going from the set-up into the takedown attack.


Set-Ups

After a wrestler has learned how to perform the basic Double Leg Tackle, he is ready to start

learning how to perform set-ups. InPhase Two, wrestlers will be learning three different setups. They will [learn how to use the: (1) Elbow Post; (2) Head Snap; (3) Shoulder Pop to set up a Double Leg Tackle.


A) The Elbow Post Set-Up


1) To drill this set-up the partner must extend both arms away from the body and to ward the opposing wrestler.


2) The offensive wrestler must Start in a good stance position with the knees flexed.


3) The hands should be positioned in the lap position and close to the sides of the body.


4) When the opposing wrestler reaches, the offensive wrestler, with both thumbs to the inside and above the opposing wrestler's elbows, should push the defensive wrestler's arms up as he penetrates into a Double Leg Tackle.


5) As the offensive wrestler begins to post and penetrate, he should not raise his head or - own body up. If anything, his body should go lower as he begins to penetrate. The offensive

The wrestler should keep his arms as close as possible to the sides of his body as he shoots in on the Double.



B) The Head Snap Set-Up


The Head Snap Set Up is one of the most effective set-ups a wrestler can use for a takedown.

It can be used for many different takedowns and from many different positions. Below, I will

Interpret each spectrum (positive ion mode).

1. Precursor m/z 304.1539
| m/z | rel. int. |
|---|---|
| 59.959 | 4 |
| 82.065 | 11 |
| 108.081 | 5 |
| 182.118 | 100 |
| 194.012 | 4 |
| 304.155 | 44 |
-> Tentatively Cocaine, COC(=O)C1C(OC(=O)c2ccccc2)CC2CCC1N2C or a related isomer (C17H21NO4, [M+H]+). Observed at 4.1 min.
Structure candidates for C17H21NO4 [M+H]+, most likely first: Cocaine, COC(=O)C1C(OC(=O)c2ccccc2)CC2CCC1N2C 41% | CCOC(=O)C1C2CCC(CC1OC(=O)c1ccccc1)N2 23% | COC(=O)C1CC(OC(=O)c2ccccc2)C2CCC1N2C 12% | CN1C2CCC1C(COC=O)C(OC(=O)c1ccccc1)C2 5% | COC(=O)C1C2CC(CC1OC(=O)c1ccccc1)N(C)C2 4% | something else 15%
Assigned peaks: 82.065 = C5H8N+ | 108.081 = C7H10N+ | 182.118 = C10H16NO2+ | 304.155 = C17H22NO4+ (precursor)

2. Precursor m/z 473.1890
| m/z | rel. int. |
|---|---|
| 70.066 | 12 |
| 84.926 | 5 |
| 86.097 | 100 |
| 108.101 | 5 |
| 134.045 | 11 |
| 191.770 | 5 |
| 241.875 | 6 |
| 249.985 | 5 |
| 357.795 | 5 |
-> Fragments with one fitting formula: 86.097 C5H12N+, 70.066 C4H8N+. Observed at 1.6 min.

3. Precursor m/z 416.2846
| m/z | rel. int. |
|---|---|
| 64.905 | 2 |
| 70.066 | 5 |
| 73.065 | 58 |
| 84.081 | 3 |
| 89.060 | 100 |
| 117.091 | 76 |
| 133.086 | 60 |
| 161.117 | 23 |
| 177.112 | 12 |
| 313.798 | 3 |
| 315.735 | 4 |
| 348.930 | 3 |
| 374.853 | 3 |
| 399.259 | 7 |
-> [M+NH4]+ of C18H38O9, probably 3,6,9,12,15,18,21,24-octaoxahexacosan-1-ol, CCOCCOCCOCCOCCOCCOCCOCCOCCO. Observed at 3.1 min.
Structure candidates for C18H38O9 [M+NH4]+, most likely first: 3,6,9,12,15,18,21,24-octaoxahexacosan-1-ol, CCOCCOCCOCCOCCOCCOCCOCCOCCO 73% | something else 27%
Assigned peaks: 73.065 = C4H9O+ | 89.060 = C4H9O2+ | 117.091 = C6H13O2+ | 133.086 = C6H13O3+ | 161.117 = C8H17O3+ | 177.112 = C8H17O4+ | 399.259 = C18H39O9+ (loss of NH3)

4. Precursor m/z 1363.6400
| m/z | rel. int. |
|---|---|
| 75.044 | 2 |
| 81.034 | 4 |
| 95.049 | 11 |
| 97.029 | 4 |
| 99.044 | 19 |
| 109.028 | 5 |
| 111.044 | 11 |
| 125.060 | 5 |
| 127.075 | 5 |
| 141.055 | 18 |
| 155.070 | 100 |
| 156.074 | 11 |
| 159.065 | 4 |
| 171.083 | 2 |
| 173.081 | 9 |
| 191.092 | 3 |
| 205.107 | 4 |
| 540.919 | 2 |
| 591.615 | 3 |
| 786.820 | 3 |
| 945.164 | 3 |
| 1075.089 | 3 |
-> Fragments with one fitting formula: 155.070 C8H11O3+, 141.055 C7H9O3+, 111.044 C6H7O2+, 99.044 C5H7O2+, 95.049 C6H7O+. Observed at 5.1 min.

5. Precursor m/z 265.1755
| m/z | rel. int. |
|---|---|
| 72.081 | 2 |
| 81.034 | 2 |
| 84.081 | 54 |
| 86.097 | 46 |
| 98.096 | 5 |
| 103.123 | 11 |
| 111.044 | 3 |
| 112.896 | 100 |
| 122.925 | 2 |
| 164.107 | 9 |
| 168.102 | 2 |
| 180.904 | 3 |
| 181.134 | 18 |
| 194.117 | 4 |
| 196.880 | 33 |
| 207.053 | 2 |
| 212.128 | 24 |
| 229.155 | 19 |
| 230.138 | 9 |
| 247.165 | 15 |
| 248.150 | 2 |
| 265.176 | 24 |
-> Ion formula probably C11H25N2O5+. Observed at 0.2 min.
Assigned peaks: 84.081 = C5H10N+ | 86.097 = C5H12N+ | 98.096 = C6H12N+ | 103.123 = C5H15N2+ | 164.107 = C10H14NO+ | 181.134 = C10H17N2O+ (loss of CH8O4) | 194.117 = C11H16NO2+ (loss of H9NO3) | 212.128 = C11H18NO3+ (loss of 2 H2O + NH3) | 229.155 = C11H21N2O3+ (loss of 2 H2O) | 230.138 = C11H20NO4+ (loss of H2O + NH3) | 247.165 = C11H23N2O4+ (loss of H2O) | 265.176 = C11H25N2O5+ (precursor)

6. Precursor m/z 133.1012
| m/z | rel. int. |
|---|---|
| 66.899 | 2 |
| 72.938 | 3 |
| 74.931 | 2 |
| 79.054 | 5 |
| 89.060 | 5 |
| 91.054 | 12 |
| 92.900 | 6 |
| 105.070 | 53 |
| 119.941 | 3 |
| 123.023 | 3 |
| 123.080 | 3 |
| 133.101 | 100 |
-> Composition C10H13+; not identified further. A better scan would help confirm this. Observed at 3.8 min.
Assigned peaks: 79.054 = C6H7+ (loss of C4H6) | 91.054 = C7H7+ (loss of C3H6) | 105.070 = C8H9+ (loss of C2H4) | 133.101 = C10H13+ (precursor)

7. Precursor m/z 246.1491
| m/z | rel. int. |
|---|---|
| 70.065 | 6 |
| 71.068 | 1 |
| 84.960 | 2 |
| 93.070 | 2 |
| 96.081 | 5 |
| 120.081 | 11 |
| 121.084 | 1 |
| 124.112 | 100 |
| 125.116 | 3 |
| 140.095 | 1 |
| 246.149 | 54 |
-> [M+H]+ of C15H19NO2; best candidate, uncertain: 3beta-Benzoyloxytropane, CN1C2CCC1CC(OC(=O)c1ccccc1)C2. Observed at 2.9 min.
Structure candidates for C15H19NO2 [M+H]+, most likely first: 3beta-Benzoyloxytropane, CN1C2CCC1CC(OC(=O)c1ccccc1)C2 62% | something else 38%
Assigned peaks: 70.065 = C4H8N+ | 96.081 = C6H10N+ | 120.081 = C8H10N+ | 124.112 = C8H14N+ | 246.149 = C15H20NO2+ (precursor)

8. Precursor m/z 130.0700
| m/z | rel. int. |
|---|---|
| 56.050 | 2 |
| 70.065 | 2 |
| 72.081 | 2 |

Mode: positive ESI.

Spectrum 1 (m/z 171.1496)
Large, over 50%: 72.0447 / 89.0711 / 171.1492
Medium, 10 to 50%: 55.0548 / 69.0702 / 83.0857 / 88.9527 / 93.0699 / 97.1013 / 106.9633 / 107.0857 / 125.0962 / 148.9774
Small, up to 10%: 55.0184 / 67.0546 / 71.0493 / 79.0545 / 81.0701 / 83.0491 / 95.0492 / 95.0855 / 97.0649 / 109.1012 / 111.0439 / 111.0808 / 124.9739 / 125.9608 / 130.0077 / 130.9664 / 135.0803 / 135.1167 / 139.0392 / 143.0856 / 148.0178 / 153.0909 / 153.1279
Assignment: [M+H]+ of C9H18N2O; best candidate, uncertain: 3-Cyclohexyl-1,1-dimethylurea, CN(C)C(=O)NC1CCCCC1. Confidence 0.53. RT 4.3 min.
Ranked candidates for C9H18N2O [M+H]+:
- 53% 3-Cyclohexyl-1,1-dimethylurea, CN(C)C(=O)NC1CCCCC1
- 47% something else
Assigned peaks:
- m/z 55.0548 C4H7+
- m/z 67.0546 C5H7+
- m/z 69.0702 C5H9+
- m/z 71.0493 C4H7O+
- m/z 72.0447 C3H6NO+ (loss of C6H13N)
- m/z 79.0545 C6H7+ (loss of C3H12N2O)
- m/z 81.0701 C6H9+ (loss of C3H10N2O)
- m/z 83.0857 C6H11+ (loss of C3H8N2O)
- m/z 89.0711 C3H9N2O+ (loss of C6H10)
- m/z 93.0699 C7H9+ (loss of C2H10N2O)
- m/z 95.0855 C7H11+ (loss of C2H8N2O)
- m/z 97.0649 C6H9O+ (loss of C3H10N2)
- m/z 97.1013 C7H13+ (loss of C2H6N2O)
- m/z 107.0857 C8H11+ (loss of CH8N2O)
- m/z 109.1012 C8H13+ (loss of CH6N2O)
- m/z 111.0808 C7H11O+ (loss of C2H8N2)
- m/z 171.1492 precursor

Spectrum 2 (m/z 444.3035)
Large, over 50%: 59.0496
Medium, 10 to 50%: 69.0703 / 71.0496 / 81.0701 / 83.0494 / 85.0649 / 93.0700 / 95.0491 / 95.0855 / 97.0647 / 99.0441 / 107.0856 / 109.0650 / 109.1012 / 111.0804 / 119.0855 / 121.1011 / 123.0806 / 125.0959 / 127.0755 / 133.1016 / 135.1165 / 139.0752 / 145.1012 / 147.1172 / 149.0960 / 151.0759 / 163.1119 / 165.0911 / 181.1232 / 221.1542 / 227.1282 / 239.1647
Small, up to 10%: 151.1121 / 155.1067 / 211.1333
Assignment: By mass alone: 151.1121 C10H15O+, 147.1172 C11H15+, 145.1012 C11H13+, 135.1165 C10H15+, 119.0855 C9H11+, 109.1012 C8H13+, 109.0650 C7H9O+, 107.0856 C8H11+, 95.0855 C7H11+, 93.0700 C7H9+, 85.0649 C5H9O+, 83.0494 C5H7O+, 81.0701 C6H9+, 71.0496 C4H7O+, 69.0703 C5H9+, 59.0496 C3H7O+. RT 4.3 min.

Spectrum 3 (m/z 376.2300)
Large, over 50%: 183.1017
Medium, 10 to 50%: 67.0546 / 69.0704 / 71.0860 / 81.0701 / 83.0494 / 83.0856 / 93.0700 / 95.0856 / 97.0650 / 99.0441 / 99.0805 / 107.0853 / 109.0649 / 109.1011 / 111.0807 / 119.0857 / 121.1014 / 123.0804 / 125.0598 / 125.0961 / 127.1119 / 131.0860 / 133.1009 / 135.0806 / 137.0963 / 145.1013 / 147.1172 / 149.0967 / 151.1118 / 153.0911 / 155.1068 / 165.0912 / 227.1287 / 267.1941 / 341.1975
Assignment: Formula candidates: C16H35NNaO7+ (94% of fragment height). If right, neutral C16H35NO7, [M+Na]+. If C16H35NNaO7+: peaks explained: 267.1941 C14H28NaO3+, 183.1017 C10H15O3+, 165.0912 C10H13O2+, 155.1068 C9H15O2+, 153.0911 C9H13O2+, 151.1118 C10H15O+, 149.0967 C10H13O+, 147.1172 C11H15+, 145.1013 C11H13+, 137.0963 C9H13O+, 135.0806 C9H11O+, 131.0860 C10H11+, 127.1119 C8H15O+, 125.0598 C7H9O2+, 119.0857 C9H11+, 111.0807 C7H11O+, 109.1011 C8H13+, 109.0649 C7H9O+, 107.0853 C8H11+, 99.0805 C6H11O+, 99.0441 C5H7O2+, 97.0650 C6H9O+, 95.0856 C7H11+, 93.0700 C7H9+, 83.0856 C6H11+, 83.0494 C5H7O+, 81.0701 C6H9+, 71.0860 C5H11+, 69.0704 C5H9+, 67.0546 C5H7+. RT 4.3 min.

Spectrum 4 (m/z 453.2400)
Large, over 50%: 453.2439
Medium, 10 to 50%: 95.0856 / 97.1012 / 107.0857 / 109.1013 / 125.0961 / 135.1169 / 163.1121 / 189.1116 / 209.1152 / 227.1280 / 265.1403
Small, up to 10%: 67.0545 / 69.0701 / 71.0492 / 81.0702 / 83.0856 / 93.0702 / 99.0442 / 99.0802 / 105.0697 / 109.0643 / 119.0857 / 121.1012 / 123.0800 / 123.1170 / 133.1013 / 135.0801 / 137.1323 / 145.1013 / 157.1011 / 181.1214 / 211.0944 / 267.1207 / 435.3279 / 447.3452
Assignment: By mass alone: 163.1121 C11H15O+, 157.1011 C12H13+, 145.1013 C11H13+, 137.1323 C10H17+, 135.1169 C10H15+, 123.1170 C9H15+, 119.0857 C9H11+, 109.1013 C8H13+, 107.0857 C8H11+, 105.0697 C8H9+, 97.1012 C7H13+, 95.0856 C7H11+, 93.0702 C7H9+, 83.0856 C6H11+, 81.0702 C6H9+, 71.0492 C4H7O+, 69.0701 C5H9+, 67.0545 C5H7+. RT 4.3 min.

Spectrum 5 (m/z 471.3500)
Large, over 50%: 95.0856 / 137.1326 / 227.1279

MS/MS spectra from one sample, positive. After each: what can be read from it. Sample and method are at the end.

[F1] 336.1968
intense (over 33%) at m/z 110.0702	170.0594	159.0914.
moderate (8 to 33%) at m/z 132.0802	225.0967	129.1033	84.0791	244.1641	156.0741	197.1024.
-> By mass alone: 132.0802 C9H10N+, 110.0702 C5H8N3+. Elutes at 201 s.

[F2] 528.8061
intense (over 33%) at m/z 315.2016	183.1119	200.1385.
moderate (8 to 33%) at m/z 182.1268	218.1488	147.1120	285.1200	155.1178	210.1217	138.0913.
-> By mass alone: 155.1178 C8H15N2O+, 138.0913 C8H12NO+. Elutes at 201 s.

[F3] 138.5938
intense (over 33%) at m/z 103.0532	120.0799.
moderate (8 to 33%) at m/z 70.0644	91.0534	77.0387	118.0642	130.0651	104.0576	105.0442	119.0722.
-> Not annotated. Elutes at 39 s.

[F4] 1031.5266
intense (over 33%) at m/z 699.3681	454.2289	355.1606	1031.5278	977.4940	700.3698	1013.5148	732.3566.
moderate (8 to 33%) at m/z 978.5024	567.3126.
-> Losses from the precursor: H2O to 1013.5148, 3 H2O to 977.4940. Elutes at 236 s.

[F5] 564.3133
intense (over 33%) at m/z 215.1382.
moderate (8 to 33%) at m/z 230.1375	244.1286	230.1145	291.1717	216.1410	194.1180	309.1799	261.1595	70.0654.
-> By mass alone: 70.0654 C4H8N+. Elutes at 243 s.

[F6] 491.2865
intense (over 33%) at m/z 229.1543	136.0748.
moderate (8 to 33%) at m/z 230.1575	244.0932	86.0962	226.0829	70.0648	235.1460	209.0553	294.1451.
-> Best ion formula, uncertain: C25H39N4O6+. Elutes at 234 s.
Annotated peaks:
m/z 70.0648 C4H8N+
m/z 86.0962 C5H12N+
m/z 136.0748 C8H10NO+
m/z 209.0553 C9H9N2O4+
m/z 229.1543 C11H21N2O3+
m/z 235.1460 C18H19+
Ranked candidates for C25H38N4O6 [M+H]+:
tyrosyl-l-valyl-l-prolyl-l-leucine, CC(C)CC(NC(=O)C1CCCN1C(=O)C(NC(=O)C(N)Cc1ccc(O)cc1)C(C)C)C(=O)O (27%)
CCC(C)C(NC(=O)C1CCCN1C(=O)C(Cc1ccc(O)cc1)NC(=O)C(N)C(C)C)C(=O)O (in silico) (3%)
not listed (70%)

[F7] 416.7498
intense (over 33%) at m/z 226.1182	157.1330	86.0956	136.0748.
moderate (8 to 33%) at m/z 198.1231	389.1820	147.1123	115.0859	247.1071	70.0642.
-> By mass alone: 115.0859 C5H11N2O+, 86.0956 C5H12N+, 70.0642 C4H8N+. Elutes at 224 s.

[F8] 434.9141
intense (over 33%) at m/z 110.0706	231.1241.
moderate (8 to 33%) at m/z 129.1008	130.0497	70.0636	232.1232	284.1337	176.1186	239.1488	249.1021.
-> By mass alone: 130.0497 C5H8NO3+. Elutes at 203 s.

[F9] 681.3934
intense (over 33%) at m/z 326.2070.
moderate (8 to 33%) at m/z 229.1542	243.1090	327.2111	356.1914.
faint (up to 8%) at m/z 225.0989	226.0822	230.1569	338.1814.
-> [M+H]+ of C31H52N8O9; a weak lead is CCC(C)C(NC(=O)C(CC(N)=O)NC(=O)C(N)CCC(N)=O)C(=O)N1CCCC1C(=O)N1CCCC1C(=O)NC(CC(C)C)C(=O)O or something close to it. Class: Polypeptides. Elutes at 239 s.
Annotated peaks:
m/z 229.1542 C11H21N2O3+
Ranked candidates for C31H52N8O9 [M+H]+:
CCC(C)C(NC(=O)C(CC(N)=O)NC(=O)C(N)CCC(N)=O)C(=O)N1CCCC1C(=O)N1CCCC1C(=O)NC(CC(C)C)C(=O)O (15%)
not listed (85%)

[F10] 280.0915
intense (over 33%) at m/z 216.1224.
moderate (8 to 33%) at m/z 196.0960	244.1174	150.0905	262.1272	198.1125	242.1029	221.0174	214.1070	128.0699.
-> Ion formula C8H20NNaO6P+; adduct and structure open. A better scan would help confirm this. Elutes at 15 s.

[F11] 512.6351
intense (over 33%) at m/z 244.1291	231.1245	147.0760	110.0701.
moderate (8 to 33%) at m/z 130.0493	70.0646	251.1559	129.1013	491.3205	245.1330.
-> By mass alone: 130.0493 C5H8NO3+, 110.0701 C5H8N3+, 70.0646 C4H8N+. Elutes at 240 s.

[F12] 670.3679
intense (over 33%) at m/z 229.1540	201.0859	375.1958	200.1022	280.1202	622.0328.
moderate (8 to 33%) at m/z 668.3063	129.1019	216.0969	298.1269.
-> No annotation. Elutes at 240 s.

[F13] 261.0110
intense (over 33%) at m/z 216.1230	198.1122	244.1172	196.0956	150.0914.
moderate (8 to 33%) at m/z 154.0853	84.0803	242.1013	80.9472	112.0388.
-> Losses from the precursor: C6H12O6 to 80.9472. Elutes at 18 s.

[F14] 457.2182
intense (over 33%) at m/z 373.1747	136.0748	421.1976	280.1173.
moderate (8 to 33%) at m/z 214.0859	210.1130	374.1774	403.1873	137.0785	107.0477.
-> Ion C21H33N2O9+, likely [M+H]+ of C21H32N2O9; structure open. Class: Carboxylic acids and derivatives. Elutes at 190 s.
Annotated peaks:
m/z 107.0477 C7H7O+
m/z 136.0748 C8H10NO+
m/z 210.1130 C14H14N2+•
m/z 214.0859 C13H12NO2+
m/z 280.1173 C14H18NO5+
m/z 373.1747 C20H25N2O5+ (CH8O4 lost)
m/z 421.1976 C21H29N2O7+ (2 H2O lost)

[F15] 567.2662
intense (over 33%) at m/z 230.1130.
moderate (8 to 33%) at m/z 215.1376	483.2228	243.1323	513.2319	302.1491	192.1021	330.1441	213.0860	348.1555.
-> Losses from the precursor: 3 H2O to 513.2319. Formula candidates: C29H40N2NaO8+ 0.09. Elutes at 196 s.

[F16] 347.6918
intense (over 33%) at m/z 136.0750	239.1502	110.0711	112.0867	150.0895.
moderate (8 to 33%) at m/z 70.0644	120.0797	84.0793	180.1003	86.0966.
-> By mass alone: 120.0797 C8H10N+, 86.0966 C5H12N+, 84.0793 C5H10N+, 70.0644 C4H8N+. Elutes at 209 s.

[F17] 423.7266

explain how to use it to set up a Double Leg Tackle from a non tie position. (Keeping in mind that the Head Snap Set-Up can be used from control tie-up positions as well ). We will cover how to use the Head Snap from a tie-up position in a later phase.


1) Before a wrestler Head Snaps the opposition, he should Start with his hands and arms in a protective position. They should be held in front and close to the sides of the body.


2) When the offensive wrestler reaches to snap the opposing wrestler's head, he should

reach from the inside out, and not from the outside in.


3) The reach should be quick, and the snap should be forceful. Remember, you are trying to get the opposition to react.


4) As the opposition reacts to the Head Snap, the offensive wrestler should shoot in on the Double Leg Tackle immediately· The offensive wrestler should keep his arms close to the sides of his body as he shoots in. Shooting with the arms too far out will leave the offensive wrestler vulnerable to a whip over.



C) The Shoulder Pop Set-Up


The Shoulder Pop Set-Up, although not as effective, is used in a similar way to the Head Snap Set-Up. It can also be used to set up many different types of takedowns. Below, we explain how to use the Shoulder Pop to set up a Double Leg Tackle.


1) The wrestler should Start from a good standing position with the hands held in a protective position.


2) The offensive wrestler should reach out quickly as if he were punching the opposing wrestler's shoulders with the palms of both hands.


3) The offensive wrestler should post the opposing wrestler's shoulders hard with the intent

to upset his balance but within the rules. The offensive wrestler should shoot immediately into the Double Leg Tackle after posting the shoulders.


4) As the offensive wrestler shoots in, he should make sure that he keeps his arms as close

to the side of his body as possible. If the arms are held too far out, it will leave a wrestler

vulnerable to a whip over.